In the early 19th century lordships were suppressed and municipalities and jurisdictional districts were created, although the property of the land didn’t belong to peasants until the 20th century.

In the 19th century the confiscation processes carried out by the State by means of public auctions put on the market lands and non-productive goods which until then had been property of the Church and of the nobility, with the aim of encouraging the creation of a middle-class of smallholders. This put an end to most monasteries in Spain.

Due to all this changes took place in the monastery and in the town of Celanova:



  • It’s located in the Main Square in front of the monastery since the 19th century.
  • It was designed in Renaissance style (16th century) and before the confiscation processes it stood in the Cloister of Processions.
    Webcam of the Plaza Mayor (Main Square)


  • As long as the lordship of Celanova lasted, the height of these houses was limited.


(A Bola (Santa Baia de Berredo))

  • This granary is part of the ensemble in Santa Baia: church, rectory, and granary on pillars.
  • The granary on pillars was built in 1832.
  • Berredo was a priory of the Monastery of Celanova: in the Barroque altarpiece of the church there’s a figure of Saint Rudesind depicted as a bishop.
  • This granary on pillars was used to collect the revenue in kind for the Monastery of Celanova: it’s the largest granary on pillars in the province of Ourense, which tells us of the agricultural wealth of this area.
    Hórreo de Santa Baia de Berredo


Ramirás (Paizás))

  • It dates back to the 12th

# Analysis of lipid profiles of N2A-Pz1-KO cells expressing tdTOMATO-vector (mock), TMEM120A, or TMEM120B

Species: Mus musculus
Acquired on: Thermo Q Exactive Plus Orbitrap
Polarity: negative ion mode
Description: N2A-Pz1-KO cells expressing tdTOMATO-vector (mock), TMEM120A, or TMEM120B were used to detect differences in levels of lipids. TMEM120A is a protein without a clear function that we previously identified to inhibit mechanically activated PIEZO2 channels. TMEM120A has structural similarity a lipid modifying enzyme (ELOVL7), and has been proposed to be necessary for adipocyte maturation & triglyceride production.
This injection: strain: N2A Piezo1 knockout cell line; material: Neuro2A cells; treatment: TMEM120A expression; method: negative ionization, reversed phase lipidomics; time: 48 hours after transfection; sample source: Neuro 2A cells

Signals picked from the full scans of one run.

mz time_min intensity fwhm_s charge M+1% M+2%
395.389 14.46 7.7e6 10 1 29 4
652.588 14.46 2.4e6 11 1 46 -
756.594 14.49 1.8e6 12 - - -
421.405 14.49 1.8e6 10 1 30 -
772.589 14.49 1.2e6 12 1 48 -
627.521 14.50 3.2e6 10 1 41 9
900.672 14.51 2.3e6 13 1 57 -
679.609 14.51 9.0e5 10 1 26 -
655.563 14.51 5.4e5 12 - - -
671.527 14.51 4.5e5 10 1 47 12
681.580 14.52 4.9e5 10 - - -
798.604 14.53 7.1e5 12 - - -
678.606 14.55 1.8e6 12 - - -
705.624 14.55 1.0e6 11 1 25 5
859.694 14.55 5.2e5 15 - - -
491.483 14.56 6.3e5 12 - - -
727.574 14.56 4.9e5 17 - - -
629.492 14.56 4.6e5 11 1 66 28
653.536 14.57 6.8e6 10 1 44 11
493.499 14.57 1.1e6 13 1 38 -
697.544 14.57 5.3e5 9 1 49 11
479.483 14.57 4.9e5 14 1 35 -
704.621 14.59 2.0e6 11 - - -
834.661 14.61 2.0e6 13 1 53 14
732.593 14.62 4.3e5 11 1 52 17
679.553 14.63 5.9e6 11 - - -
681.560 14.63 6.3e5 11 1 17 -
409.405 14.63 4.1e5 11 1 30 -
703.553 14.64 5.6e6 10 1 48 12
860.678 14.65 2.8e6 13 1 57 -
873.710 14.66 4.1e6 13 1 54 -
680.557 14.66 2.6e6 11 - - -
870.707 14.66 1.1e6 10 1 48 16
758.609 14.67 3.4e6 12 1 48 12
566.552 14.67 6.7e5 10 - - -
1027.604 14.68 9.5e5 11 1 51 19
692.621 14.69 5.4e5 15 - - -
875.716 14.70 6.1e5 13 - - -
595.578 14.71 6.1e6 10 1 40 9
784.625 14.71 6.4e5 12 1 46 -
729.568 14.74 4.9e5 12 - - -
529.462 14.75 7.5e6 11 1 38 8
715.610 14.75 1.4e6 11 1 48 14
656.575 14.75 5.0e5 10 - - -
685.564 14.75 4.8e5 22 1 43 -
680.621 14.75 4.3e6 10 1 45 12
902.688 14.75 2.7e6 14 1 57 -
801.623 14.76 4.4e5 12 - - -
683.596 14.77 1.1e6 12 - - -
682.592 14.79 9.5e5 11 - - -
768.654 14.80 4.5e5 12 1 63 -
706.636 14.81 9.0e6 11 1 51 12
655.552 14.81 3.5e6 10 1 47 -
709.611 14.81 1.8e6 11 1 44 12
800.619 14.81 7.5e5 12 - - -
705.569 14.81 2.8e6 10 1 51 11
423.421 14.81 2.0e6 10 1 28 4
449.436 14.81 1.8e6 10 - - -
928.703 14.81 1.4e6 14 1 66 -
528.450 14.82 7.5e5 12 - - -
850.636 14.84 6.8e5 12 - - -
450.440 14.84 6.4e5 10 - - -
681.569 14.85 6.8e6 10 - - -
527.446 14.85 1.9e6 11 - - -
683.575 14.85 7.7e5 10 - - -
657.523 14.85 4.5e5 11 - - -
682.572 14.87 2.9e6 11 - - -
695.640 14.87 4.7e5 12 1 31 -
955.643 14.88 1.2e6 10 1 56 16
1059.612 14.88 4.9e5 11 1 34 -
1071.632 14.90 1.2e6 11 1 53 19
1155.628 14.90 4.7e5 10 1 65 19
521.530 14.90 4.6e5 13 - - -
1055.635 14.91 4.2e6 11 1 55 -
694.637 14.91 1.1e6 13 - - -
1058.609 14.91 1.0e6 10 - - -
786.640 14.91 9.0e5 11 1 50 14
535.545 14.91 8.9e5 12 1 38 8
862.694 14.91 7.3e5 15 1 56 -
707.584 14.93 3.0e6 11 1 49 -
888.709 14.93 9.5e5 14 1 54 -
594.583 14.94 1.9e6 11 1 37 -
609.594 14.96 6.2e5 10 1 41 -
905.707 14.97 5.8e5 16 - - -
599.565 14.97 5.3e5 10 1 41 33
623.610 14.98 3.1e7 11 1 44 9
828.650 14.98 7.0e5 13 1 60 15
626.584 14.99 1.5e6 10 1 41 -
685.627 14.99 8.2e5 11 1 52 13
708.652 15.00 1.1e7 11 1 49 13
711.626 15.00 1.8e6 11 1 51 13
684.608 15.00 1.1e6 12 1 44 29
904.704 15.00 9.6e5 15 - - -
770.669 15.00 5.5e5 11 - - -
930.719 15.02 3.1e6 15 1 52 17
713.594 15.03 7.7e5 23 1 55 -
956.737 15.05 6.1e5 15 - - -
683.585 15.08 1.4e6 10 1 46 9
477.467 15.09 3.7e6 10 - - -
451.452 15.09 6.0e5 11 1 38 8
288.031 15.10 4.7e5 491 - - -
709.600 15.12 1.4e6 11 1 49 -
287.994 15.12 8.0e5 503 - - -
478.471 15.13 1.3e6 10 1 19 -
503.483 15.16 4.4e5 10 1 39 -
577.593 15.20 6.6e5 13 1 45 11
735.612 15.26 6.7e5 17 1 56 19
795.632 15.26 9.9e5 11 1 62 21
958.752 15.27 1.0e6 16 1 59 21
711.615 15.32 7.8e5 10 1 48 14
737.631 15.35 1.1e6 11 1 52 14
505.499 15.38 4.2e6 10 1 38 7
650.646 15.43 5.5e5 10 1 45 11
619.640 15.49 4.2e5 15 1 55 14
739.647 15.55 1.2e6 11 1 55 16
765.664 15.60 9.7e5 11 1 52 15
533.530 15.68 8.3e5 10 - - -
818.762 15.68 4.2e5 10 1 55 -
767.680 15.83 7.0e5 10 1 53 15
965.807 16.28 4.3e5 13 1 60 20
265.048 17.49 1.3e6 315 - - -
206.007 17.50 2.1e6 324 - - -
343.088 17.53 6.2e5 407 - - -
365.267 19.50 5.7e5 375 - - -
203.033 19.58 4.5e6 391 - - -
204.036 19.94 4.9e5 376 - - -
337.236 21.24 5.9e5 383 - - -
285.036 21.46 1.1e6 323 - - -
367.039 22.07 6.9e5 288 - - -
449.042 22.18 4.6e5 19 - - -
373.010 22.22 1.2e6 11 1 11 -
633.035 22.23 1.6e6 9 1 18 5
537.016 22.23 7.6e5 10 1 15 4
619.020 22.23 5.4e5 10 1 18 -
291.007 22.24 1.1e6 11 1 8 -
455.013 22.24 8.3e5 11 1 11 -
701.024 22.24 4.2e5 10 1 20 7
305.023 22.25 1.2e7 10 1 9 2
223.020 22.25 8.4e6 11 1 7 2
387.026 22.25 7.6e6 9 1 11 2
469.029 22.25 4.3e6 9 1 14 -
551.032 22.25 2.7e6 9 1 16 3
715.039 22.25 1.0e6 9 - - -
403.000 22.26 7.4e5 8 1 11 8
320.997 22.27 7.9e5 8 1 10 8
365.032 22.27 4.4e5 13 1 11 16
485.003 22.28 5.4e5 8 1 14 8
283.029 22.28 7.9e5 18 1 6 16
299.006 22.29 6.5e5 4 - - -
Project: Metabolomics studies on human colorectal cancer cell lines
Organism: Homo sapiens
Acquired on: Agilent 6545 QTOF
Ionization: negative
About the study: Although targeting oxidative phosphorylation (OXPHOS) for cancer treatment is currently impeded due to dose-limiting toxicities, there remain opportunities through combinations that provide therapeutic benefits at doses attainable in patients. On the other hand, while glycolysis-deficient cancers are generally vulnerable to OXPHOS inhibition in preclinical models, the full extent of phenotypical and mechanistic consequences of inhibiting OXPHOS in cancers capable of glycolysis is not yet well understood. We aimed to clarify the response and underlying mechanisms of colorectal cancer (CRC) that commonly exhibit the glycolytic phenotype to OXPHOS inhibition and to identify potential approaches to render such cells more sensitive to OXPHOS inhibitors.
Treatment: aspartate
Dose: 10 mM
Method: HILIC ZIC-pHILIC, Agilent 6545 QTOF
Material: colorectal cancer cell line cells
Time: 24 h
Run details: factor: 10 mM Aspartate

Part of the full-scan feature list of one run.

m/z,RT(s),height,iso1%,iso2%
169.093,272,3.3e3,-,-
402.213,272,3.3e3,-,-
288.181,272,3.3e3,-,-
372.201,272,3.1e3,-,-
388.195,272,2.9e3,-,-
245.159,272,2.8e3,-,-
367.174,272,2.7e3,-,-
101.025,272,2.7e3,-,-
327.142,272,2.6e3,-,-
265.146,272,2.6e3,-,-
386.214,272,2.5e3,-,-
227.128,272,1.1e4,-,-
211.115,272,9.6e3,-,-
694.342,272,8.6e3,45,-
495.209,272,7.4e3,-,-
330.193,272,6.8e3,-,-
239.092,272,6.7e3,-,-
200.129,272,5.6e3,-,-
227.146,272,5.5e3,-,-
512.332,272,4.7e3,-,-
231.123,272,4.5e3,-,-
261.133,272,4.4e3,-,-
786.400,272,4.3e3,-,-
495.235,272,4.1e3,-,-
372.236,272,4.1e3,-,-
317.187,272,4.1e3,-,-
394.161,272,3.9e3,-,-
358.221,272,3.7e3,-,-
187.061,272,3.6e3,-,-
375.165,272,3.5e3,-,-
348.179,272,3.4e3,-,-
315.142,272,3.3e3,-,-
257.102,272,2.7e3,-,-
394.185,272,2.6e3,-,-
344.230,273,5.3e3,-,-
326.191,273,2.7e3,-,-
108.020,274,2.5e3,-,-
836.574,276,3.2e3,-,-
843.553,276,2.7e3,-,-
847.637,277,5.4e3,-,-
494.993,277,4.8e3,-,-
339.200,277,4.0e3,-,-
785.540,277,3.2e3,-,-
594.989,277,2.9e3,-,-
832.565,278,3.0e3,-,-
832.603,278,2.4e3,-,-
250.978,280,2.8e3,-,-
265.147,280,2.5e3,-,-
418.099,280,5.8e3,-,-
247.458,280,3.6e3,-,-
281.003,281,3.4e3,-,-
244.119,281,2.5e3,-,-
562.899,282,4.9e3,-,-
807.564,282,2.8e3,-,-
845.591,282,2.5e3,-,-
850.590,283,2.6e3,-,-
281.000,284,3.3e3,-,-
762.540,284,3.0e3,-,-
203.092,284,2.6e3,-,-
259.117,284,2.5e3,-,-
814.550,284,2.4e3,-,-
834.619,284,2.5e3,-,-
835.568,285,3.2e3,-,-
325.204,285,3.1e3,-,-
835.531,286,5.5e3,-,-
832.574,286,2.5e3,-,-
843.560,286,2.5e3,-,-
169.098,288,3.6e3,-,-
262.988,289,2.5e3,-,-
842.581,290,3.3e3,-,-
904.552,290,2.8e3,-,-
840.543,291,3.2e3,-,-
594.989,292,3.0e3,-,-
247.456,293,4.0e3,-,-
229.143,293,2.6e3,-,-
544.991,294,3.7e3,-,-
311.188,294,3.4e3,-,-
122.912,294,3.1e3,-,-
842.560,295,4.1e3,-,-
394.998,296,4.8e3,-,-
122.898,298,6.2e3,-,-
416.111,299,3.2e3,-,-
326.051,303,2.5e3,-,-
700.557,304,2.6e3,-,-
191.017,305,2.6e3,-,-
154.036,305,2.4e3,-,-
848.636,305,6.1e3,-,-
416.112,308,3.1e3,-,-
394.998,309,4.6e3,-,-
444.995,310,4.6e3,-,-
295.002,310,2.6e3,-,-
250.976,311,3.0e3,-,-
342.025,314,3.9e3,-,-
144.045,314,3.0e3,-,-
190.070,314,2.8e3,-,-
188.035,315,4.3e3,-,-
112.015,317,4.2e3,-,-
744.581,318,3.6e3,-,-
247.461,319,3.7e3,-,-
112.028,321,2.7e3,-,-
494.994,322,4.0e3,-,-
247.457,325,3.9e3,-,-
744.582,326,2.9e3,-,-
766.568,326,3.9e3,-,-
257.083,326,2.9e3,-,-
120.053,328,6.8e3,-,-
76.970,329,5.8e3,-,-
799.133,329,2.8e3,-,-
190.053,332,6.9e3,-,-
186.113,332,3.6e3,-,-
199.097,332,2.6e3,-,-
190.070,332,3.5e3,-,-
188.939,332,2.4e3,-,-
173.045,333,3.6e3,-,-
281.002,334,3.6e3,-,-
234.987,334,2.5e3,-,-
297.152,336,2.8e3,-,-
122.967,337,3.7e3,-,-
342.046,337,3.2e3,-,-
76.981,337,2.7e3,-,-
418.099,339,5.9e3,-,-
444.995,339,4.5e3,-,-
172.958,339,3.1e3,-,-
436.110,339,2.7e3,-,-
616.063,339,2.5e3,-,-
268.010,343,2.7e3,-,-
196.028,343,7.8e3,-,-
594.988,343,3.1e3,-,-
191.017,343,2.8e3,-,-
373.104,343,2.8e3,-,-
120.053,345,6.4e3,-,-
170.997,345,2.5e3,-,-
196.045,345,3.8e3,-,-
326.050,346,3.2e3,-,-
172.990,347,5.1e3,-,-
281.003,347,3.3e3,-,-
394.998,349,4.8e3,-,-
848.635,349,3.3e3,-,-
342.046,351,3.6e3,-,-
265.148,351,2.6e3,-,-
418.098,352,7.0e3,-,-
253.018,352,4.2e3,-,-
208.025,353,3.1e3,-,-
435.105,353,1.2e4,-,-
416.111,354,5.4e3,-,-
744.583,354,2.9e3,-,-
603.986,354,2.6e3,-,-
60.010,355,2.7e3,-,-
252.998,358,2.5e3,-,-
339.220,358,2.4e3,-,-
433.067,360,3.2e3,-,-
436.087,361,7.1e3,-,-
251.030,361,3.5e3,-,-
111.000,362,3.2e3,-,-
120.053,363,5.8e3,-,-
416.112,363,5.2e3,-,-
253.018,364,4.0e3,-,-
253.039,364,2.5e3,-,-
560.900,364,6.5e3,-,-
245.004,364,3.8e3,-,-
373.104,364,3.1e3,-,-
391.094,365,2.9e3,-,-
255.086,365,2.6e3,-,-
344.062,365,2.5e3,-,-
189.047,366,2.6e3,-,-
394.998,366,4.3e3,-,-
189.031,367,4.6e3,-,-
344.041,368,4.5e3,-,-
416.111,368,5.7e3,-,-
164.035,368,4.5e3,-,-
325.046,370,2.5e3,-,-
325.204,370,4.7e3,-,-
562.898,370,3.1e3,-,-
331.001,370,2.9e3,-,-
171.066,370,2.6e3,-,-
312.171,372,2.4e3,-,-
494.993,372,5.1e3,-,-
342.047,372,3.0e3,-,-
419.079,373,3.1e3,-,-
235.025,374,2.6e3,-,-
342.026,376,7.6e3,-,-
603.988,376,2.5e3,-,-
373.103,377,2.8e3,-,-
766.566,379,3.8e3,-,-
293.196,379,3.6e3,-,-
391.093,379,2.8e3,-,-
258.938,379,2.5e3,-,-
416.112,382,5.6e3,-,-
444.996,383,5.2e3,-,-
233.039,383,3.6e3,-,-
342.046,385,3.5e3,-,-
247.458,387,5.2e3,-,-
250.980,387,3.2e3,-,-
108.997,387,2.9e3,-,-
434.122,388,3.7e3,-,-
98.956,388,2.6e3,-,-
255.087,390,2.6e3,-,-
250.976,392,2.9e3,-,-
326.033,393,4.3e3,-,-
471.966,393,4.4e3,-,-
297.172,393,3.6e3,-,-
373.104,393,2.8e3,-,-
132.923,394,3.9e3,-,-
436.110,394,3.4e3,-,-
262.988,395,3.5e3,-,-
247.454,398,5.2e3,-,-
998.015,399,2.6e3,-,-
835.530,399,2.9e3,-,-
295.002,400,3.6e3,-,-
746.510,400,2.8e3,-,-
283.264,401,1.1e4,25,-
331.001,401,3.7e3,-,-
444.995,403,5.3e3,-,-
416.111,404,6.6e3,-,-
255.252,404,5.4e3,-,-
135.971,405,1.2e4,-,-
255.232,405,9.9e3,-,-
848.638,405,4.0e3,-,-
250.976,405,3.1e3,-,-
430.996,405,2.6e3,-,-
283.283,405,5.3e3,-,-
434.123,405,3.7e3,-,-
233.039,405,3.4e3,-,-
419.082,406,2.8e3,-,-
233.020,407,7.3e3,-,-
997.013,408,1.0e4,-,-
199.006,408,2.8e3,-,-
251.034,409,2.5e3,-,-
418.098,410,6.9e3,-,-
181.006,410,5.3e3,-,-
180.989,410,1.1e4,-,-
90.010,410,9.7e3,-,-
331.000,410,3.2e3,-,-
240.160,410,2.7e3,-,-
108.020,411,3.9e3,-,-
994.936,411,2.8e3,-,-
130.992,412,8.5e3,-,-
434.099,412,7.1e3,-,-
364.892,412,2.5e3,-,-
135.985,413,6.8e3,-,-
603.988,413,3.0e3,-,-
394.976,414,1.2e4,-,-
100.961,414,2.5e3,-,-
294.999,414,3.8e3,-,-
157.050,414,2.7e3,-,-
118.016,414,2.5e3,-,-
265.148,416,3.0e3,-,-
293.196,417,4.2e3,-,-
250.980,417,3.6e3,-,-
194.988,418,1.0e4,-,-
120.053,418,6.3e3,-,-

• This church is what remains of a former monastery that was a priory of the Monastery of Celanova:
    • On the main façade to the right there’s the coat of arms of the Monastery of Celanova.
    • In the inside in the altarpiece there’s a figure of Saint Benedict and in the sacristy in a niche there’s a small figure of Saint Rudesind depicted as a young bishop.
  • In this locality the monastery of Celanova owned a farm and an “hórreo” (granary on pillars).
    Igrexa de San Salvador de Paizás


(Cartelle (San Salvador))

BIC*: National Historical Monument since 1949
Style: late Gothic (14th century)

  • The castle of which this keep was part, along with the jurisdiction of its grounds, was donated to the abbot of the Monastery of Celanova in 1141 by King Alphonse VII of León (1105 – 1157). Since then the abbot held also the title of Marquis of Sande.
  • This castle was one of the several that defended the “Limiam” territory: it was an important outpost to control the territory, since one can sight the lands of the O Ribeiro district, the valleys of rivers Miño and Arnoia and the junction of several roads. It played a crucial role during the wars against the Portuguese.
    Torre da homenaxe de Sande



BIC*: National Historical Monument since 1982
Style: Churrigueresque Baroque (ca. 1739)

  • This church is located along the trail of the Miñoto-Ribeiro Jacobean Way.
  • It’s one of the best samples of Baroque architecture in Galicia and one of the few of Churrigueresque Baroque in the region of Galicia.
  • It depended on the Monastery of Celanova until the Modern Era – from 1772 there’s the coat of arms of the monastery of Celanova on the door of the sacristy. From this year on it depended on the royal lordship – i.e. the Crown -, that’s why it’s called Saint Mary’s Royal Church.
    Igrexa de Santa María a Real



(Celanova (Vilanova dos Infantes))

  • The first floor houses a model of the “Terra de Celanova” district with its landmarks among which are churches ,monasteries, and Sande’s Keep.
  • On the second floor there’s an exhibition about the history of the district of “Terra de Celanova” including the role played by the monastery of Celanova.



Date: Thursdays (8 a.m. – 2 p.m., Spanish local time). If Thursday falls on a holiday it’s shifted to Wednesday

  • It’s a traditional town market with stands that sell clothes, shoes, accessories, plants, fruit, vegetables, fish, and meat.
  • It takes place on the Main Square and within the Alameda Park, where you eat octopus Galician style (“polbo á feira”).
    O Feirón

*BIC (Bien de interés cultural) – “Heritage of Cultural Interest” – applies to classified heritage in Spain.